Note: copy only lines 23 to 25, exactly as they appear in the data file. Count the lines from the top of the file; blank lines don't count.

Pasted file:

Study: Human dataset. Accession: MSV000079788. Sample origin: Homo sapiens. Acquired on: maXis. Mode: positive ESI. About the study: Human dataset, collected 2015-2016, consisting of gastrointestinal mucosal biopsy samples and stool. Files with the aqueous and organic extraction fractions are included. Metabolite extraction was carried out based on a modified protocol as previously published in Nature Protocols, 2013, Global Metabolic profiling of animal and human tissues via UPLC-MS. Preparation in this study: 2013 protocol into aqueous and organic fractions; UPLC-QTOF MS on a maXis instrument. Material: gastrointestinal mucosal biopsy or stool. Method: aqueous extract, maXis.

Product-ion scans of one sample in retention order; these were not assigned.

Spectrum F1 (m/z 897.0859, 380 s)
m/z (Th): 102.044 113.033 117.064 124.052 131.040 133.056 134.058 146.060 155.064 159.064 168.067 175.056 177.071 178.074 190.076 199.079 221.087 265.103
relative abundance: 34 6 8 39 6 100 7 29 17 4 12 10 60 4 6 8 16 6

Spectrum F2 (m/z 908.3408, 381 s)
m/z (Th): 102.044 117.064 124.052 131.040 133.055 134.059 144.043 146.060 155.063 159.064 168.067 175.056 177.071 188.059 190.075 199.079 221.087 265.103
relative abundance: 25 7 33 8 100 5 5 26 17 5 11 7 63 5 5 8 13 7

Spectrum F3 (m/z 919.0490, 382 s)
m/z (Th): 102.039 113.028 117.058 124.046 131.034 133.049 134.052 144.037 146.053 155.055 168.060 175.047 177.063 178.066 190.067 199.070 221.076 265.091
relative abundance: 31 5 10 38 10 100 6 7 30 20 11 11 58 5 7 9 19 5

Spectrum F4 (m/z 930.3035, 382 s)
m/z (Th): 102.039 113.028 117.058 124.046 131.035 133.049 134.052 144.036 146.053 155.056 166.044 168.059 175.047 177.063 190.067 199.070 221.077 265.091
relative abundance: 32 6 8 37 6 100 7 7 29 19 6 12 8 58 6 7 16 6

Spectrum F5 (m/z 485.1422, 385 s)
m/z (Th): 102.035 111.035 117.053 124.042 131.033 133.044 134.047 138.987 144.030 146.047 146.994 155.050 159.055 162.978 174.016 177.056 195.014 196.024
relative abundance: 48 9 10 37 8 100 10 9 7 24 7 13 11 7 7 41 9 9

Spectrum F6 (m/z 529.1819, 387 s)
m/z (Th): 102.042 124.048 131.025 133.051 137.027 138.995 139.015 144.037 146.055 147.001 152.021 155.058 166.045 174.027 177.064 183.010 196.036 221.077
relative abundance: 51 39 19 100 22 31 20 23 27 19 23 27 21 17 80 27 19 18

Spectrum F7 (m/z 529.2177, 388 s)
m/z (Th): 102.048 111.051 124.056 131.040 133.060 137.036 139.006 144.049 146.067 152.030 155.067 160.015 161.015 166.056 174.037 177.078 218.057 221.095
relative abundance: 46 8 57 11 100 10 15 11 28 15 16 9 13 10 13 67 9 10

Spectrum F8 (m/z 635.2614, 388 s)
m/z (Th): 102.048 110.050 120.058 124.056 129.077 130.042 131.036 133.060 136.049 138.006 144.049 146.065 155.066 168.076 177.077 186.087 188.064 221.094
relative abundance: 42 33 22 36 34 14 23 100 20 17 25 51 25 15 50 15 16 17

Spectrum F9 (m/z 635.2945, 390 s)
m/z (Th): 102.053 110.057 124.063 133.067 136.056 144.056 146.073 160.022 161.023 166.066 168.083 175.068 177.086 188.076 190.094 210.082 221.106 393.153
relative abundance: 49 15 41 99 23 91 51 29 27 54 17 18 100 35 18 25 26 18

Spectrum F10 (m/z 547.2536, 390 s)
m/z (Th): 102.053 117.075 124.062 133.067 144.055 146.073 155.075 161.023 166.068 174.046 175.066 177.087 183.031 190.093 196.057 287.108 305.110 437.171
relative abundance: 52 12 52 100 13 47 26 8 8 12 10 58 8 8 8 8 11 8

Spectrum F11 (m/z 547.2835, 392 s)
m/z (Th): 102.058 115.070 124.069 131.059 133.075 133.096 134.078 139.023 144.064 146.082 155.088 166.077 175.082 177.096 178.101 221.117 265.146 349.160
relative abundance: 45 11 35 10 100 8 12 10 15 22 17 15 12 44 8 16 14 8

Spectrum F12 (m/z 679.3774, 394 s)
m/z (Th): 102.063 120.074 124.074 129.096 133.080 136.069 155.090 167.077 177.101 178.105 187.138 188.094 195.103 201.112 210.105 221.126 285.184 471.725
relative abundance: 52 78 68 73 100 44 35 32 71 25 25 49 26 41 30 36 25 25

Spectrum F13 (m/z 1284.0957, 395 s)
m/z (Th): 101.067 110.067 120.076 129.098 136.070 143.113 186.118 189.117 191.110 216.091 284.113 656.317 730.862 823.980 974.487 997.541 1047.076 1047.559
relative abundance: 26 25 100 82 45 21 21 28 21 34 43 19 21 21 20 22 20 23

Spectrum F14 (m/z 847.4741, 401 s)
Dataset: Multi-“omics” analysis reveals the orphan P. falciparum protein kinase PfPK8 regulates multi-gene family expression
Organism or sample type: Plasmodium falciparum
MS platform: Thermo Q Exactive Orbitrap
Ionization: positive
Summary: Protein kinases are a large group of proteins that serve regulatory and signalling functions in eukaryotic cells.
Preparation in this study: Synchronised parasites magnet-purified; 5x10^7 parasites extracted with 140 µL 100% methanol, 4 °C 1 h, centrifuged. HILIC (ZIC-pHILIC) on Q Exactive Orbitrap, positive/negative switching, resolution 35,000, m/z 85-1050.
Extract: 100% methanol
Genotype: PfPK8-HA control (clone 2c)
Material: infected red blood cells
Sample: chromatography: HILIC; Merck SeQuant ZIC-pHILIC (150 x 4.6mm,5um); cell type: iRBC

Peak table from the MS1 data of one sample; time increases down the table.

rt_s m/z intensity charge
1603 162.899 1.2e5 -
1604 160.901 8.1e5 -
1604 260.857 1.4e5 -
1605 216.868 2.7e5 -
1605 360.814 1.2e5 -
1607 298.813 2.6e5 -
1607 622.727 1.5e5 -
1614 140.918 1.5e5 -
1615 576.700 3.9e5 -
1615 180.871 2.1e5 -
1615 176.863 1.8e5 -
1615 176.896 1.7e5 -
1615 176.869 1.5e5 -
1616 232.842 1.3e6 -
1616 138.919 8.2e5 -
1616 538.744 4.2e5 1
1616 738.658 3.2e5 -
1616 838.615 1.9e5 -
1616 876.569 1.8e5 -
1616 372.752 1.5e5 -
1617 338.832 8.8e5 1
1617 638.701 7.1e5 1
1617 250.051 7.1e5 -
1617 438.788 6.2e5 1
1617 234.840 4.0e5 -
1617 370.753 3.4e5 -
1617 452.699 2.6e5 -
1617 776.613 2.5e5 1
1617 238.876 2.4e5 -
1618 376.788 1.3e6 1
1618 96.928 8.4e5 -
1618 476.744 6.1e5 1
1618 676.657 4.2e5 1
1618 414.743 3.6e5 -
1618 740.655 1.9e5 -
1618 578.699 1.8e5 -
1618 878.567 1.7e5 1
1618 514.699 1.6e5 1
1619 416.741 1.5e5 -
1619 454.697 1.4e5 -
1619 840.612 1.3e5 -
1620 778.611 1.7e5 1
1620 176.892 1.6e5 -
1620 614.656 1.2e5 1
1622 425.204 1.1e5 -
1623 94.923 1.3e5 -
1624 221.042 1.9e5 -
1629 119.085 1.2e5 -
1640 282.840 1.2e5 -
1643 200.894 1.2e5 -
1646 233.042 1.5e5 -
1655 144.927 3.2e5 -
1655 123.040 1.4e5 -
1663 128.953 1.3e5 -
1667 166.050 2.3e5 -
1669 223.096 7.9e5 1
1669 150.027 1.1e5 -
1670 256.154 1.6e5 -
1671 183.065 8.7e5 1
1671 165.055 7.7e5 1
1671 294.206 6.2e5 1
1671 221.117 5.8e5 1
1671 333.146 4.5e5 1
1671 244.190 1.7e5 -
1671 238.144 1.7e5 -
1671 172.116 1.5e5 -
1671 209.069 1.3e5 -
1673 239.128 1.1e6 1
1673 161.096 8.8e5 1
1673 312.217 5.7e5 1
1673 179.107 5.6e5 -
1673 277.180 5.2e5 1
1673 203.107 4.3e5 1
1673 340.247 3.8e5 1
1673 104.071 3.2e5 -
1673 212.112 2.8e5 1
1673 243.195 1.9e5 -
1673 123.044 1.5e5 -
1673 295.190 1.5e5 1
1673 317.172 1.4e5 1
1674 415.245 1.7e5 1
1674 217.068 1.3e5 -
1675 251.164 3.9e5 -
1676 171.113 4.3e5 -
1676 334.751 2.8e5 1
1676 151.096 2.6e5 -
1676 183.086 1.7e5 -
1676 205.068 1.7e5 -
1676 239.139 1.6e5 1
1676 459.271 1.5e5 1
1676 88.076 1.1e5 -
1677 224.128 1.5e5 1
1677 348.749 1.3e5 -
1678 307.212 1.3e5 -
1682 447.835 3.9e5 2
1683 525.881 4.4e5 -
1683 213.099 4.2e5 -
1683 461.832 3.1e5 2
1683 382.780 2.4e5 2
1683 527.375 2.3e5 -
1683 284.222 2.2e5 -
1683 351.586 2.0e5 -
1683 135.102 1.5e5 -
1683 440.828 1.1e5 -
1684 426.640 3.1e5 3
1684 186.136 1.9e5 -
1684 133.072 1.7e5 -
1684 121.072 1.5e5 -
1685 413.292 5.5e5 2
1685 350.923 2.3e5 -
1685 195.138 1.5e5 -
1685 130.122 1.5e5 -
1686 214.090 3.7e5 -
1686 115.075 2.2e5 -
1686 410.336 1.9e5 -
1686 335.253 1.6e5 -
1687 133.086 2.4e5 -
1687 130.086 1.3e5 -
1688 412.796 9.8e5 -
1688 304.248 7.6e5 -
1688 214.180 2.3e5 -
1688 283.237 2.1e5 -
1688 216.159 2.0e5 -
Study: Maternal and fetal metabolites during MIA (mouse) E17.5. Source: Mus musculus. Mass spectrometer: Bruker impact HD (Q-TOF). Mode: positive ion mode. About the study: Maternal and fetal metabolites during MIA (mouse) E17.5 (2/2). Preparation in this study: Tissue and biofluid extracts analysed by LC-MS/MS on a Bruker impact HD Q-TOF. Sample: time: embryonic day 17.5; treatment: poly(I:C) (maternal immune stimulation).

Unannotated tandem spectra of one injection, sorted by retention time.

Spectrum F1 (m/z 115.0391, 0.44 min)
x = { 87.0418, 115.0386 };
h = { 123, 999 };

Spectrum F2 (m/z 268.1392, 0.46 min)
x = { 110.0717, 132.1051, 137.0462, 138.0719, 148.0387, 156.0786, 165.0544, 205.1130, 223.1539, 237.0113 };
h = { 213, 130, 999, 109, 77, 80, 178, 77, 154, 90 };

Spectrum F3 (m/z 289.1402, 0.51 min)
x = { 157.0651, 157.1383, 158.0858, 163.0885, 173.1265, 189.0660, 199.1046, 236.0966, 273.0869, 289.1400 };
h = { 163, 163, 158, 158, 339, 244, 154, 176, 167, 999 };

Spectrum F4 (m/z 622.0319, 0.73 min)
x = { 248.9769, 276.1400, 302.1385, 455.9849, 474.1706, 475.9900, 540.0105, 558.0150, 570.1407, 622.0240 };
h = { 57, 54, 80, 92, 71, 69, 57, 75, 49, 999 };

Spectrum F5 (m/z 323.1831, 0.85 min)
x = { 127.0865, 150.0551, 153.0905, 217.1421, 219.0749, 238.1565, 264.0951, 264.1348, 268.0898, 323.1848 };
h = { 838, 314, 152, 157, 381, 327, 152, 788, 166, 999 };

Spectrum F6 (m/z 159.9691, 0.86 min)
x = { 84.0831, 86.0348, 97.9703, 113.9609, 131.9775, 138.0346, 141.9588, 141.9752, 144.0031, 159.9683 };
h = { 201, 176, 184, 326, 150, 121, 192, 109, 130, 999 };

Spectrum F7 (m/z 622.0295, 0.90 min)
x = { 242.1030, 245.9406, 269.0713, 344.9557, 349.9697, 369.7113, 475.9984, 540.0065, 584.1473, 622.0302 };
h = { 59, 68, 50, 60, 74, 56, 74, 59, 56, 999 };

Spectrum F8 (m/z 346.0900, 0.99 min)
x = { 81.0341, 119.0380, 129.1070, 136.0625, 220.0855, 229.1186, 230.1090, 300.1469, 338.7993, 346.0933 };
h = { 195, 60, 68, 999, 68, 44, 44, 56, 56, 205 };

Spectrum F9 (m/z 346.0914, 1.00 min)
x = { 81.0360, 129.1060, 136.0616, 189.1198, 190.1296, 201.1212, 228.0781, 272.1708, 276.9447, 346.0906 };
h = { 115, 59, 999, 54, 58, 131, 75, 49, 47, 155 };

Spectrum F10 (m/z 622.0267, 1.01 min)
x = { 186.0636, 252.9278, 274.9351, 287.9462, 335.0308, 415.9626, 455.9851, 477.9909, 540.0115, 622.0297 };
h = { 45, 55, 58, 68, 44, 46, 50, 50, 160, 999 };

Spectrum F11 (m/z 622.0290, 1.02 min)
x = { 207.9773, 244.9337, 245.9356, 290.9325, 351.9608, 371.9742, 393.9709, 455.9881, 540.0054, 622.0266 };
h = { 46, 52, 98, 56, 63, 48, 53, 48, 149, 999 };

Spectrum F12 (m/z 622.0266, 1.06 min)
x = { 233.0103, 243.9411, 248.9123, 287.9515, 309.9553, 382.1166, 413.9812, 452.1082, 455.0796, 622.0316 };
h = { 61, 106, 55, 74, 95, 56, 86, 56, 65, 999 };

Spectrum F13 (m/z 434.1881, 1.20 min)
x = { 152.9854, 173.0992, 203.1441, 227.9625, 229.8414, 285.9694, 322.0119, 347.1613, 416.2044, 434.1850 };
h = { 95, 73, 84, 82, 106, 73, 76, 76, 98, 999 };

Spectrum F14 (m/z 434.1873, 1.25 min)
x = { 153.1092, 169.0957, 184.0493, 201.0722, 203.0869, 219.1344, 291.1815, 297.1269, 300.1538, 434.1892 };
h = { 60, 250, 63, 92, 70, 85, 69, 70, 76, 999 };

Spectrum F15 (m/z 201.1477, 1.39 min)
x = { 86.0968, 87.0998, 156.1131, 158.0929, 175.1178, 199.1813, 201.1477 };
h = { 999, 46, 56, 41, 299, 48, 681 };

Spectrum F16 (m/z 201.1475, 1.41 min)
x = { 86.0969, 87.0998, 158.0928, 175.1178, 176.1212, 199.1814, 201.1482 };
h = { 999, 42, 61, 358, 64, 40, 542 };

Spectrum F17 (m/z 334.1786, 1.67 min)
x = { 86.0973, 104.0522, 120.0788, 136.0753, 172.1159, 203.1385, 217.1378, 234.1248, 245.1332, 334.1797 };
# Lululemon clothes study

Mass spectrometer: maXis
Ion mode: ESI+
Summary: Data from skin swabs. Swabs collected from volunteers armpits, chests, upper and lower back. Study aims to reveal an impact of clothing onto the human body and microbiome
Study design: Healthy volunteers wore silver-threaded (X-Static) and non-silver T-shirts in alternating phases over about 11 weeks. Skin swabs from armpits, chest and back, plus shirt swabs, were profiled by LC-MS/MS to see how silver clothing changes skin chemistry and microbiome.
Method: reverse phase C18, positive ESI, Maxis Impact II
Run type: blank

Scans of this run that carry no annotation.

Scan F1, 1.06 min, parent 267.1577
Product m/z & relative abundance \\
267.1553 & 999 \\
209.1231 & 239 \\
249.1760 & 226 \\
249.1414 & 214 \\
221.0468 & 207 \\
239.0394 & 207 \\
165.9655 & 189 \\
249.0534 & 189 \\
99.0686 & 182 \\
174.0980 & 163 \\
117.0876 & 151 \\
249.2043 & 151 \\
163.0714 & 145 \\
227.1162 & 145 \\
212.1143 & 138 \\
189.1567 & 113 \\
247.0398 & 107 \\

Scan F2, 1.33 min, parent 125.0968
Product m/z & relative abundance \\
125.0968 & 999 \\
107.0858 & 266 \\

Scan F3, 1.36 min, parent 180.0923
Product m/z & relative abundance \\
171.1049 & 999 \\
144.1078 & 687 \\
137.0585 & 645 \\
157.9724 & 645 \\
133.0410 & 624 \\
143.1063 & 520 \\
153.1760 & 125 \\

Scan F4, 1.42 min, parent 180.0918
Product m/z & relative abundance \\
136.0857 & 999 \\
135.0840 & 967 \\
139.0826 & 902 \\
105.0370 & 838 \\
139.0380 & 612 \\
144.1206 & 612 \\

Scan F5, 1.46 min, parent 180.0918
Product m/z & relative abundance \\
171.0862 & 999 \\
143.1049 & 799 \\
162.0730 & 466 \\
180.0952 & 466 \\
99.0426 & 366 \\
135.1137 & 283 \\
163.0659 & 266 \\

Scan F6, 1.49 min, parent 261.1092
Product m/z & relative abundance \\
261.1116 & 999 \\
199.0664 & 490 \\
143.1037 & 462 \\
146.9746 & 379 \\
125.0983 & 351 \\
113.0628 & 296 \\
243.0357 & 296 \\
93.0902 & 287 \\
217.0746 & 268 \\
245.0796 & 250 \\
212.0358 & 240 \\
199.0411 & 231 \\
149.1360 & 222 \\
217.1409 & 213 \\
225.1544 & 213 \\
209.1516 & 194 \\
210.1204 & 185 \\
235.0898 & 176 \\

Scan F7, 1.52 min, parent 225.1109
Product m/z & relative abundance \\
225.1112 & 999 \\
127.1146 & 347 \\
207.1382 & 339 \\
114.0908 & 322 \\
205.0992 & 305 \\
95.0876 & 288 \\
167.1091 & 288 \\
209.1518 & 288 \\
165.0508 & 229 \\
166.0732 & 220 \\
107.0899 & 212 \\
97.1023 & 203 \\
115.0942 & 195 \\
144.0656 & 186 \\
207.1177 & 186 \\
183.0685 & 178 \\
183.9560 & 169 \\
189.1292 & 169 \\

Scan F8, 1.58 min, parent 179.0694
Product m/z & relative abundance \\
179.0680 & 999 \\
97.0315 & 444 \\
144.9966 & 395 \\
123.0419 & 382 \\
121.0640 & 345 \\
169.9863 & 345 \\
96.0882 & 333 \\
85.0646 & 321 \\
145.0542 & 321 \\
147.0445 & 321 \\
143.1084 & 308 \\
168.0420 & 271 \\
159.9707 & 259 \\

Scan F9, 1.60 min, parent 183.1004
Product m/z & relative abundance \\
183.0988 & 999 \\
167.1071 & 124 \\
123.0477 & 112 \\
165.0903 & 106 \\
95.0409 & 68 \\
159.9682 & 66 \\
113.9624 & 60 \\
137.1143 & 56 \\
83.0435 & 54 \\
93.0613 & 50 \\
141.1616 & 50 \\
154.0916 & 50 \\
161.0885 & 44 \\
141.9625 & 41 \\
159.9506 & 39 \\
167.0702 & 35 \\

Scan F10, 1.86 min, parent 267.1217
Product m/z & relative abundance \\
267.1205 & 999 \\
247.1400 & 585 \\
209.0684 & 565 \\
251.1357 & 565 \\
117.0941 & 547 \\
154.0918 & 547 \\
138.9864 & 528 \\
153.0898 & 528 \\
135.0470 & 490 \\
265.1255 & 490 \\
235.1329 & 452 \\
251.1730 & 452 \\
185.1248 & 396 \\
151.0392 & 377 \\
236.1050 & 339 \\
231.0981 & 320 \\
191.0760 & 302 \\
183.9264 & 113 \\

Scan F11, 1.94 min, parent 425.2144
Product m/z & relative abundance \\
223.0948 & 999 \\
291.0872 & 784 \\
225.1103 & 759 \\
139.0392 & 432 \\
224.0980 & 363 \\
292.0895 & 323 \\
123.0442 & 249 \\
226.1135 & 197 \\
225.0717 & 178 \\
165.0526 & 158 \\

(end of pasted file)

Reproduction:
relative abundance: 46 8 57 11 100 10 15 11 28 15 16 9 13 10 13 67 9 10

Spectrum F8 (m/z 635.2614, 388 s)
m/z (Th): 102.048 110.050 120.058 124.056 129.077 130.042 131.036 133.060 136.049 138.006 144.049 146.065 155.066 168.076 177.077 186.087 188.064 221.094